Sun Pharma Receives FDA Warning Letter for Data-Integrity Issues

FDA has issued a Warning Letter to Sun Pharmaceutical Industries for data-integrity issues and related cGMP violations at the company’s active pharmaceutical ingredient (API) and finished product manufacturing operations at the company’s facility in Vadodara, Gujarat, India. FDA issued the letter in response to an inspection of the pharmaceutical manufacturing facility made on November 13 to November 16, 2013. FDA said the firm’s initial response lacked sufficient corrective actions.

At the firm’s API facility, FDA said that the firm failed to ensure that laboratory records included complete data derived from all tests necessary to ensure compliance with established specifications and standards. It said that the firm was missing fundamental raw data and information necessary to document its analyses. For example, these analyses lack the following critical data: identification of the samples tested, including name and source, batch number or other distinctive code, and date of the sample; the complete record of all raw data generated during each test, including graphs and electronic files from laboratory instrumentation; the test method used; sample preparation as prescribed by the method, preparation and testing of standards, reagents, and standard solutions; records of all calculations performed in connection with the test; test results; and the signature of the person who performed each test and the date the tests were performed as well as the date and signature of a second person showing that the original records had been reviewed for accuracy, completeness, and compliance with prescribed acceptance criteria.

In addition, FDA said the company frequently performs “unofficial testing” of samples, disregards the results, and reports results from additional tests. For example, during stability testing, the firm tested a batch sample six times and subsequently deleted this data. FDA further cited data-handling issues in the company’s high-performance liquid chromatography (HPLC) and gas chromatography (GS) analyses. The inspection revealed numerous examples of deleted GC electronic raw data files on the computer controlling the GC instruments that were replaced with identical “official” chromatogram file names. The identically named GC data files that were deleted had been created at different times and contained disparate data. Also, it appeared that data were not consistently archived to the central server.   

“Your response is inadequate in that you did not conduct an adequate investigation into the pervasive practice of deleting files,” said FDA in its letter. “In the reports provided in your response, you did not identify what criteria you used to designate each type of HPLC and GC data files (e.g. blanks, standards, samples, and system suitability runs). The response does not identify any impurity standards used in your procedures and does not provide the procedures that your firm was using to conduct the ‘trial’ and ‘unofficial’ runs. In addition, your investigation found 47 instances of apparent trial injections of samples for which the results were out-of–specification, and some of these batches were distributed to the US market. The investigation failed to adequately examine why your analysts hid or deleted these runs. Your response only explains that your firm chose to retest samples from the implicated lots, but does not address the causes of the original out-of-specification results or justify the basis of your decision to invalidate the original failing result and accept the passing retest result.”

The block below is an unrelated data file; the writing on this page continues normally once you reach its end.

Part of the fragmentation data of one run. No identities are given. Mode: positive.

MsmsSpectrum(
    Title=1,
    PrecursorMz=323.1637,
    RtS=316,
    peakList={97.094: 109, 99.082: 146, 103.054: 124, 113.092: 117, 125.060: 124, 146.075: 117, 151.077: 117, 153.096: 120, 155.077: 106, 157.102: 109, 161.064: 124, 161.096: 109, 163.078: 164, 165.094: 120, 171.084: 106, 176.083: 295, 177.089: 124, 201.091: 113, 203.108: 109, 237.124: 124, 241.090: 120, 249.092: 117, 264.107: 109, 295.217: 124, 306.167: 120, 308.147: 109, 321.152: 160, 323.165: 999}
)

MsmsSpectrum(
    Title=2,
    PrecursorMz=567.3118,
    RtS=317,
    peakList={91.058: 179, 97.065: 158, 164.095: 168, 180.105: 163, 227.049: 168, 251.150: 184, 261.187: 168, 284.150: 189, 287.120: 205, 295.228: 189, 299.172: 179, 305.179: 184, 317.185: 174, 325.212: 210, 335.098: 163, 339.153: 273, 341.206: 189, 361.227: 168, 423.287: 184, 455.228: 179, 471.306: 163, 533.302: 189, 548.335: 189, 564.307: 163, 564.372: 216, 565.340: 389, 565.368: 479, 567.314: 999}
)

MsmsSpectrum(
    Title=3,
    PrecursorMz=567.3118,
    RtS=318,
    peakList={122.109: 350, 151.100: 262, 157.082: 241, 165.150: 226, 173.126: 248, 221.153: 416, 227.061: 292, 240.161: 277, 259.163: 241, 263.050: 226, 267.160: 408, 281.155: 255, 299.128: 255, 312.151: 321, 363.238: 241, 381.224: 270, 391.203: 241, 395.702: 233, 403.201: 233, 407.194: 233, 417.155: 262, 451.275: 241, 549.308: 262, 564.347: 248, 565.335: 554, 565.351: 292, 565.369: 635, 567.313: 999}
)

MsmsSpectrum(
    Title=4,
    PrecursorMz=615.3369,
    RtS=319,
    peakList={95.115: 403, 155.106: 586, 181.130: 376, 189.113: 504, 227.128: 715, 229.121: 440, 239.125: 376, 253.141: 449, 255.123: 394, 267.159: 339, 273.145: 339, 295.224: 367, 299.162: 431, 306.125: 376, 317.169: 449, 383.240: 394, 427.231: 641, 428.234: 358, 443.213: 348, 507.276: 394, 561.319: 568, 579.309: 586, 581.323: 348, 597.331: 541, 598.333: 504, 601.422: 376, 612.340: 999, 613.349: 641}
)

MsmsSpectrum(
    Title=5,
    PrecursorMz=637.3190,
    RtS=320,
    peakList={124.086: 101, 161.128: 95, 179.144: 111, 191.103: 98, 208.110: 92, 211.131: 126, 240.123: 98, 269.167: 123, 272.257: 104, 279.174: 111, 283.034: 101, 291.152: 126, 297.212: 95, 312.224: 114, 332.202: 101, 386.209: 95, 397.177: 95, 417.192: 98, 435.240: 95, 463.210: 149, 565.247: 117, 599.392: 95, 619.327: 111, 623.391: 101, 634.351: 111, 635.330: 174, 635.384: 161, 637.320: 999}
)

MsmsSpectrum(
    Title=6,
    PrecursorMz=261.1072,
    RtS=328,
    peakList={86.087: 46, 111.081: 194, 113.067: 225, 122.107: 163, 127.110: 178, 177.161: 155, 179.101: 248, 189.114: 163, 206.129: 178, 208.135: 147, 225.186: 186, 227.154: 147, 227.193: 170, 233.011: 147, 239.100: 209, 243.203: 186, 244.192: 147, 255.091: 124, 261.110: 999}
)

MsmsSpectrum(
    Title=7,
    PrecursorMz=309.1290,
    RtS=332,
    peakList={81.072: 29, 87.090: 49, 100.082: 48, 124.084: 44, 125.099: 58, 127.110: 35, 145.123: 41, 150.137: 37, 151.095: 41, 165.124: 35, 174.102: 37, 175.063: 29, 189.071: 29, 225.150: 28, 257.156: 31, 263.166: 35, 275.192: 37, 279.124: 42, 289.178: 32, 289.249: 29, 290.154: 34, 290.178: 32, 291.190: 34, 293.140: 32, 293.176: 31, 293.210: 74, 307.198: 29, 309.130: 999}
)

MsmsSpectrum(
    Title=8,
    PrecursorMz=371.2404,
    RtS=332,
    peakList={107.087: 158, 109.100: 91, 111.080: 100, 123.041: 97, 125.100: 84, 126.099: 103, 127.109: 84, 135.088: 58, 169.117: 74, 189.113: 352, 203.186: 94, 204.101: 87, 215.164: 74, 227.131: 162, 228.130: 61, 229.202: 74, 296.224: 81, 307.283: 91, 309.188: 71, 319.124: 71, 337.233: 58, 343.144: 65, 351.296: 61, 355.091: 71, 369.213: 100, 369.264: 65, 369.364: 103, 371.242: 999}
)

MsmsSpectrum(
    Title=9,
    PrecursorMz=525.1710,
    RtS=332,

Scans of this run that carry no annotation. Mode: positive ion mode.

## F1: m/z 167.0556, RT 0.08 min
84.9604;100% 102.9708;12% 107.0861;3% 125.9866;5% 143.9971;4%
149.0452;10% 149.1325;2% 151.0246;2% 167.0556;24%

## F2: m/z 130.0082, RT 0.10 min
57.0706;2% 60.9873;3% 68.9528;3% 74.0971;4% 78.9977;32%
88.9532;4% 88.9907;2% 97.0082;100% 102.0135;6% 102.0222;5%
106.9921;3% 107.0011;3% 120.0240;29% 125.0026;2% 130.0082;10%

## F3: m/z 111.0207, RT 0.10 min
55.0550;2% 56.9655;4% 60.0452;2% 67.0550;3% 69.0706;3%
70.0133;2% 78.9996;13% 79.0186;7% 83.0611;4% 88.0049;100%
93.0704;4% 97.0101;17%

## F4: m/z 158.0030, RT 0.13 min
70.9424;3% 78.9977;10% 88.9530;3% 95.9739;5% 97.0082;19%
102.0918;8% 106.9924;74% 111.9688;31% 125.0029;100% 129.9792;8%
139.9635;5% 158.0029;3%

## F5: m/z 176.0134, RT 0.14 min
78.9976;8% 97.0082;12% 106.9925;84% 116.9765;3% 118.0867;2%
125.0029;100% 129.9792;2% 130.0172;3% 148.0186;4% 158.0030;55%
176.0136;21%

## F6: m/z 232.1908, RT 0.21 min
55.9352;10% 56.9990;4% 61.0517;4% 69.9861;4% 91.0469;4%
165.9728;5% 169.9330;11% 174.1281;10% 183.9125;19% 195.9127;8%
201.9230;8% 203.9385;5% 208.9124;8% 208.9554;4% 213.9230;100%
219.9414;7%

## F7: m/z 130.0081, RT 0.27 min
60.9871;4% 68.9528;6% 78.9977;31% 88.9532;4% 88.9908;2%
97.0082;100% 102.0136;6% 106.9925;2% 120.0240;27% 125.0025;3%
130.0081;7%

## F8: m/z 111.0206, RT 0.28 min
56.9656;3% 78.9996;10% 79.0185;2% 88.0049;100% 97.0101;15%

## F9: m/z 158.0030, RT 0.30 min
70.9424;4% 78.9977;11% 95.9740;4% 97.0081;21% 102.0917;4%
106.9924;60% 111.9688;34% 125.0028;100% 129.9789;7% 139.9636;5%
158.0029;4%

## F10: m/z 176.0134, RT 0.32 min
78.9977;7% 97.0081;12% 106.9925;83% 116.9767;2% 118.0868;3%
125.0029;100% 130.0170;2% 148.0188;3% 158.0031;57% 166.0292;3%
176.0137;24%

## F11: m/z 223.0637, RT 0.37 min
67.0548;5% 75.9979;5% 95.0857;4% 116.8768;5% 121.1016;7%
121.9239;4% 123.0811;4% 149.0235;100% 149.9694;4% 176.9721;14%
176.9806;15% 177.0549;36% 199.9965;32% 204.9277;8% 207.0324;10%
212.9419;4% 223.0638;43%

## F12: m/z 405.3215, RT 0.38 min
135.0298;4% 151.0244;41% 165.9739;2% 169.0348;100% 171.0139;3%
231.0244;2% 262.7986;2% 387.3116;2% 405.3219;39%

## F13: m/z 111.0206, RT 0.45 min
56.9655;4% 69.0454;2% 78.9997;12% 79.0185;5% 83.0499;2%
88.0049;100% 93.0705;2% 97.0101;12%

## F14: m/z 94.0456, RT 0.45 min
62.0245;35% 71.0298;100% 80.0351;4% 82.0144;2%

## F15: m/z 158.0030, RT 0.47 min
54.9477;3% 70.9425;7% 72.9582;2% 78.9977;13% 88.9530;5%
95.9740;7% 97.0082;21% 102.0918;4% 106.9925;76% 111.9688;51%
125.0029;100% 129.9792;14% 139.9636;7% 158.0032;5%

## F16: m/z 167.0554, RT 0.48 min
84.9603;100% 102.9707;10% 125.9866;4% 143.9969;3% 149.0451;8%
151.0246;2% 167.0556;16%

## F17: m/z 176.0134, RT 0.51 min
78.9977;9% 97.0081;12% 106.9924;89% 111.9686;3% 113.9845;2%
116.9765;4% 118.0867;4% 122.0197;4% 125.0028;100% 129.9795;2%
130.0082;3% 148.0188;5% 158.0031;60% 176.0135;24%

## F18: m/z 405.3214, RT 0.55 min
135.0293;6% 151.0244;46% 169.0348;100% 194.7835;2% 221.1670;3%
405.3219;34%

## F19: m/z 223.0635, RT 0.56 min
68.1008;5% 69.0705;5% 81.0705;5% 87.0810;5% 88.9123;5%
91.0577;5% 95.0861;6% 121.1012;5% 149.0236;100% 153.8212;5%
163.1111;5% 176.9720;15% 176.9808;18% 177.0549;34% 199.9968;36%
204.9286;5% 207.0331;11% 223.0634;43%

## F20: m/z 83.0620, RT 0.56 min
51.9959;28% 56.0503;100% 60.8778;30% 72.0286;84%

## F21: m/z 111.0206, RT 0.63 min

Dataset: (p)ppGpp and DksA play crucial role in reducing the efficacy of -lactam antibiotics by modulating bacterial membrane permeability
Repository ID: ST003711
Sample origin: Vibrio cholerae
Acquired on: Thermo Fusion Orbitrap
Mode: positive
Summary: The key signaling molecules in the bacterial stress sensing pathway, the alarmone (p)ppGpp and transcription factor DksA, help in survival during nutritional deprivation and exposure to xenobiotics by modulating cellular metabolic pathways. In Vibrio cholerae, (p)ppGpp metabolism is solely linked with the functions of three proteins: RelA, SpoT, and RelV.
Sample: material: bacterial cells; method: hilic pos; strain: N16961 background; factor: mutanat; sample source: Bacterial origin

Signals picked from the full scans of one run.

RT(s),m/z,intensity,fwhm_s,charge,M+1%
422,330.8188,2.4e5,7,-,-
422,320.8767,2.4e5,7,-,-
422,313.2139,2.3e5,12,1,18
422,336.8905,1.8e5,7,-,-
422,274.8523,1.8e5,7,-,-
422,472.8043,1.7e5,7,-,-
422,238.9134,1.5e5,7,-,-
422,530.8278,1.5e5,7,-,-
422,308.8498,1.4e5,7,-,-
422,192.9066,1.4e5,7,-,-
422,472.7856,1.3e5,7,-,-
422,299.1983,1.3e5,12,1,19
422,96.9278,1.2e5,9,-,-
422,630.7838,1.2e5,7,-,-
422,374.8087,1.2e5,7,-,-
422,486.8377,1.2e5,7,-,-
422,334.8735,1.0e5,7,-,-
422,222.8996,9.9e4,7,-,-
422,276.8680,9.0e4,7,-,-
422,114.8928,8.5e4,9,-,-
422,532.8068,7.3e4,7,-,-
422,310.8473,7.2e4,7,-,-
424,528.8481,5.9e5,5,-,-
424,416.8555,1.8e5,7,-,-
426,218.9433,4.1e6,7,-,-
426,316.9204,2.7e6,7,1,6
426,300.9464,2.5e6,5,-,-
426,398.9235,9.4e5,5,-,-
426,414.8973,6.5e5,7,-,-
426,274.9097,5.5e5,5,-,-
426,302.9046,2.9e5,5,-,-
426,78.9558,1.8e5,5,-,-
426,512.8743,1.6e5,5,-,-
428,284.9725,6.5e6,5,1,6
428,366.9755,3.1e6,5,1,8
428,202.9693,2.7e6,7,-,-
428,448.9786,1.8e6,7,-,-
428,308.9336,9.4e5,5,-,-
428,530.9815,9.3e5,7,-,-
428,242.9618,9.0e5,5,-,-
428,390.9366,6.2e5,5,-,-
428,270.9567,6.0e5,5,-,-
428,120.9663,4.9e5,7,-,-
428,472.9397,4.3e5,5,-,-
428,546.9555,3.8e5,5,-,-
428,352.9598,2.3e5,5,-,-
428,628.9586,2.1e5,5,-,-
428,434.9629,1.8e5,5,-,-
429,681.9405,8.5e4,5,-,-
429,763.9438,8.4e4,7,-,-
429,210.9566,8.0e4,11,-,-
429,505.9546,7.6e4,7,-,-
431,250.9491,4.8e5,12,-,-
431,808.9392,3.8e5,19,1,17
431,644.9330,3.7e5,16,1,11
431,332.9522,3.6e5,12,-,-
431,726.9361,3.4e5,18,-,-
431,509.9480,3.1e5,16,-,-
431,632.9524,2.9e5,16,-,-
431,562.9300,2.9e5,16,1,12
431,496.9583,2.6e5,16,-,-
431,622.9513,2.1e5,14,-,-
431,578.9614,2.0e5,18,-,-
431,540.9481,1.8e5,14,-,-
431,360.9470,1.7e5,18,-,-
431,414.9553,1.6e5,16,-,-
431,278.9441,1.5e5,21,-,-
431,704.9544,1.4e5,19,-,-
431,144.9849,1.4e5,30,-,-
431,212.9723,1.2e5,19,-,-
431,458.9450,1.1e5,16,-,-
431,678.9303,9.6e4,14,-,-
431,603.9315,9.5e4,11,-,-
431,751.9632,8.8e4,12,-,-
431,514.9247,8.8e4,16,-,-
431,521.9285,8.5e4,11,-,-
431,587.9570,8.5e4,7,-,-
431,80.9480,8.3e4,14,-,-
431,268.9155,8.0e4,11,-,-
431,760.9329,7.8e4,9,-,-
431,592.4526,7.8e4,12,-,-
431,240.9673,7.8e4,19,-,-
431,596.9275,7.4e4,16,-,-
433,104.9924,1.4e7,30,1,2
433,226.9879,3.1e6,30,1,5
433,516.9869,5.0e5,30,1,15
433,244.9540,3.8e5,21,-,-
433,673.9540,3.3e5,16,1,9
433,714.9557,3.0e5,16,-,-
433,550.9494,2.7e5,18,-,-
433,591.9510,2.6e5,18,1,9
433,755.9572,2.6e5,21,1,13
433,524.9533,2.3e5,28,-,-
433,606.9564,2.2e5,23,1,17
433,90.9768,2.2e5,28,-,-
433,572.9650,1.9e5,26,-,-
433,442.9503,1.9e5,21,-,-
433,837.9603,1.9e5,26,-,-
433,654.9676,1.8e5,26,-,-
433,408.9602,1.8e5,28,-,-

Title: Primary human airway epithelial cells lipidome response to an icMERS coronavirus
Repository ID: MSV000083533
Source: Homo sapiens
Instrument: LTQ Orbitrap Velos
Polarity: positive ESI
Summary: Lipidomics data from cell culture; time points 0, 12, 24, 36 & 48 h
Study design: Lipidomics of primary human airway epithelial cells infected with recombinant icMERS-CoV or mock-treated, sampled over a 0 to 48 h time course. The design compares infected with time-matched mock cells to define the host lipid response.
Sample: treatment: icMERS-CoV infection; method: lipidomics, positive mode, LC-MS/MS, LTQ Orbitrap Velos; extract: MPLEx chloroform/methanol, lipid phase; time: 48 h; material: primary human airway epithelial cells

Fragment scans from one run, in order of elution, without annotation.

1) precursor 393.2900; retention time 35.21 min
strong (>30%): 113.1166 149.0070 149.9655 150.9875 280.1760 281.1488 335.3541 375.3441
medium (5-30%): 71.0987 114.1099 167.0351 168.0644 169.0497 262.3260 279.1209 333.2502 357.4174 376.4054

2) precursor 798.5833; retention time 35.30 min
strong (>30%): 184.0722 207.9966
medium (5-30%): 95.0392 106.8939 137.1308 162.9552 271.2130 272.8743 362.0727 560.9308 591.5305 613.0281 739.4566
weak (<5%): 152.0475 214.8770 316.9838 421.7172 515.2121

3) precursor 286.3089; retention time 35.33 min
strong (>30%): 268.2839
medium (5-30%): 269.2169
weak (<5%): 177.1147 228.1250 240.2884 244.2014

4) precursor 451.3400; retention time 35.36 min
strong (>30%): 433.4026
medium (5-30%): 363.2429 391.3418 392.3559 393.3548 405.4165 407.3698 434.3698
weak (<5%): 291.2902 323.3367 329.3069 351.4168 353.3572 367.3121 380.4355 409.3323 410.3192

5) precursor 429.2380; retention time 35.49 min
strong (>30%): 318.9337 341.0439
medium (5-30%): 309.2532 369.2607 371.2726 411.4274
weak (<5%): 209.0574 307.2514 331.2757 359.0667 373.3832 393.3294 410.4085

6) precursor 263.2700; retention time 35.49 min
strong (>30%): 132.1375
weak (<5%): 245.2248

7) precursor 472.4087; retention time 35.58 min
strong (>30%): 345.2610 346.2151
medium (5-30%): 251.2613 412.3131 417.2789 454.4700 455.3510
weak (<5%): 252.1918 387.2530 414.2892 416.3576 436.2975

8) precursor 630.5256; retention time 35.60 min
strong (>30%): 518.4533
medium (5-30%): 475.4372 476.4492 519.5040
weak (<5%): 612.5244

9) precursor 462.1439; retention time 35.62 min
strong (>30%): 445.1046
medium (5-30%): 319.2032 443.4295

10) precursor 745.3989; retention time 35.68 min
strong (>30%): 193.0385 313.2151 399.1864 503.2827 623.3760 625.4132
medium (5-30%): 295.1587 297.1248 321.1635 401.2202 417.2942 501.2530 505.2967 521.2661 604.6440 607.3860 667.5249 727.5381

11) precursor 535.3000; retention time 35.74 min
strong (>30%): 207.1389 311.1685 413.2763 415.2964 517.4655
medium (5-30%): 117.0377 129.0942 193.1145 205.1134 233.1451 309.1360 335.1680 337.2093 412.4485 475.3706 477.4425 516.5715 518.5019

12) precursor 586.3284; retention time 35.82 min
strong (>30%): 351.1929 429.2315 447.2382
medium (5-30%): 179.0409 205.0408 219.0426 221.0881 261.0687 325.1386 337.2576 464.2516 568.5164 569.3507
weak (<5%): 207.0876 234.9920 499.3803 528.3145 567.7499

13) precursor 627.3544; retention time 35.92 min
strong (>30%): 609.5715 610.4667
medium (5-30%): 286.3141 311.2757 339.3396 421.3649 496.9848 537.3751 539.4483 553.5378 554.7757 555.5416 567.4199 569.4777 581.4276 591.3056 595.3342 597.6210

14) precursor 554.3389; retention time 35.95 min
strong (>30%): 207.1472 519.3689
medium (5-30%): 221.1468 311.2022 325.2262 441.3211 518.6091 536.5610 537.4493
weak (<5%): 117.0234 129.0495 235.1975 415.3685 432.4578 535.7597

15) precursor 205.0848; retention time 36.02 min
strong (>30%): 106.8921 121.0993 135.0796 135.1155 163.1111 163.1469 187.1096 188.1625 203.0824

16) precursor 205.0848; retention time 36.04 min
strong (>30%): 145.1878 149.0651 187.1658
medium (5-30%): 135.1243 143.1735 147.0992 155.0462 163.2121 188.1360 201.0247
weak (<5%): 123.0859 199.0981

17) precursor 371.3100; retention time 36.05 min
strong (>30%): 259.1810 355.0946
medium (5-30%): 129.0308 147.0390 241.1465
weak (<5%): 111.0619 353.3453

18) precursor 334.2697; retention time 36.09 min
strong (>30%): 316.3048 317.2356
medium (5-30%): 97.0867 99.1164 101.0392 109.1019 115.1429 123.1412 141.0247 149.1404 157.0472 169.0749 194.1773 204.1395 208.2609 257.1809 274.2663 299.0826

FDA said that these examples suggest “a general lack of reliability and accuracy of data generated by your firm’s laboratory, which is a serious CGMP deficiency that raises concerns about the integrity of all data generated by your firm. We are concerned that your laboratory allowed the practice of “trial” injections and deletion of both GC and HPLC files to persist without implementation of controls to prevent data manipulation until at least September 2013.” The firm was also cited for failure to assign and identify raw materials with a distinctive code, batch, or receipt number, and to identify the disposition of materials. For example, FDA said it observed numerous partially unidentified filled bags.

At the company’s finished drug product manufacturing operations, FDA cited the firm for failure to exercise appropriate controls over computer or related systems to assure that only authorized personnel institute changes in master production and control records, or other records. FDA said its investigator identified numerous deleted raw data files on computers used for the company’s GC instruments in its quality control laboratory and a basic lack of audit trail and data security for analytical files. It also cited the firm for failure to maintain written production, control, or distribution records specifically associated with a batch of a drug product for at least one year after the expiration date of the batch. During the inspection, the investigators found approximately 10 waste bags containing torn or partially destroyed raw data CGMP records related to a variety of manufacturing activities. 

FDA said the company’s response was inadequate in that the investigation was primarily limited to the discarded CGMP records cited in the Form FDA-483. The investigation did not include a comprehensive review of all records in the waste area or a thorough review of the firm's practice of destroying CGMP records. FDA also noted that the company did not train contract employees in CGMP or in job-specific procedures. In addition, the agency said that CGMP documents, including procedures and batch records, could not be fully comprehended by many of the contract employees.

Source: FDA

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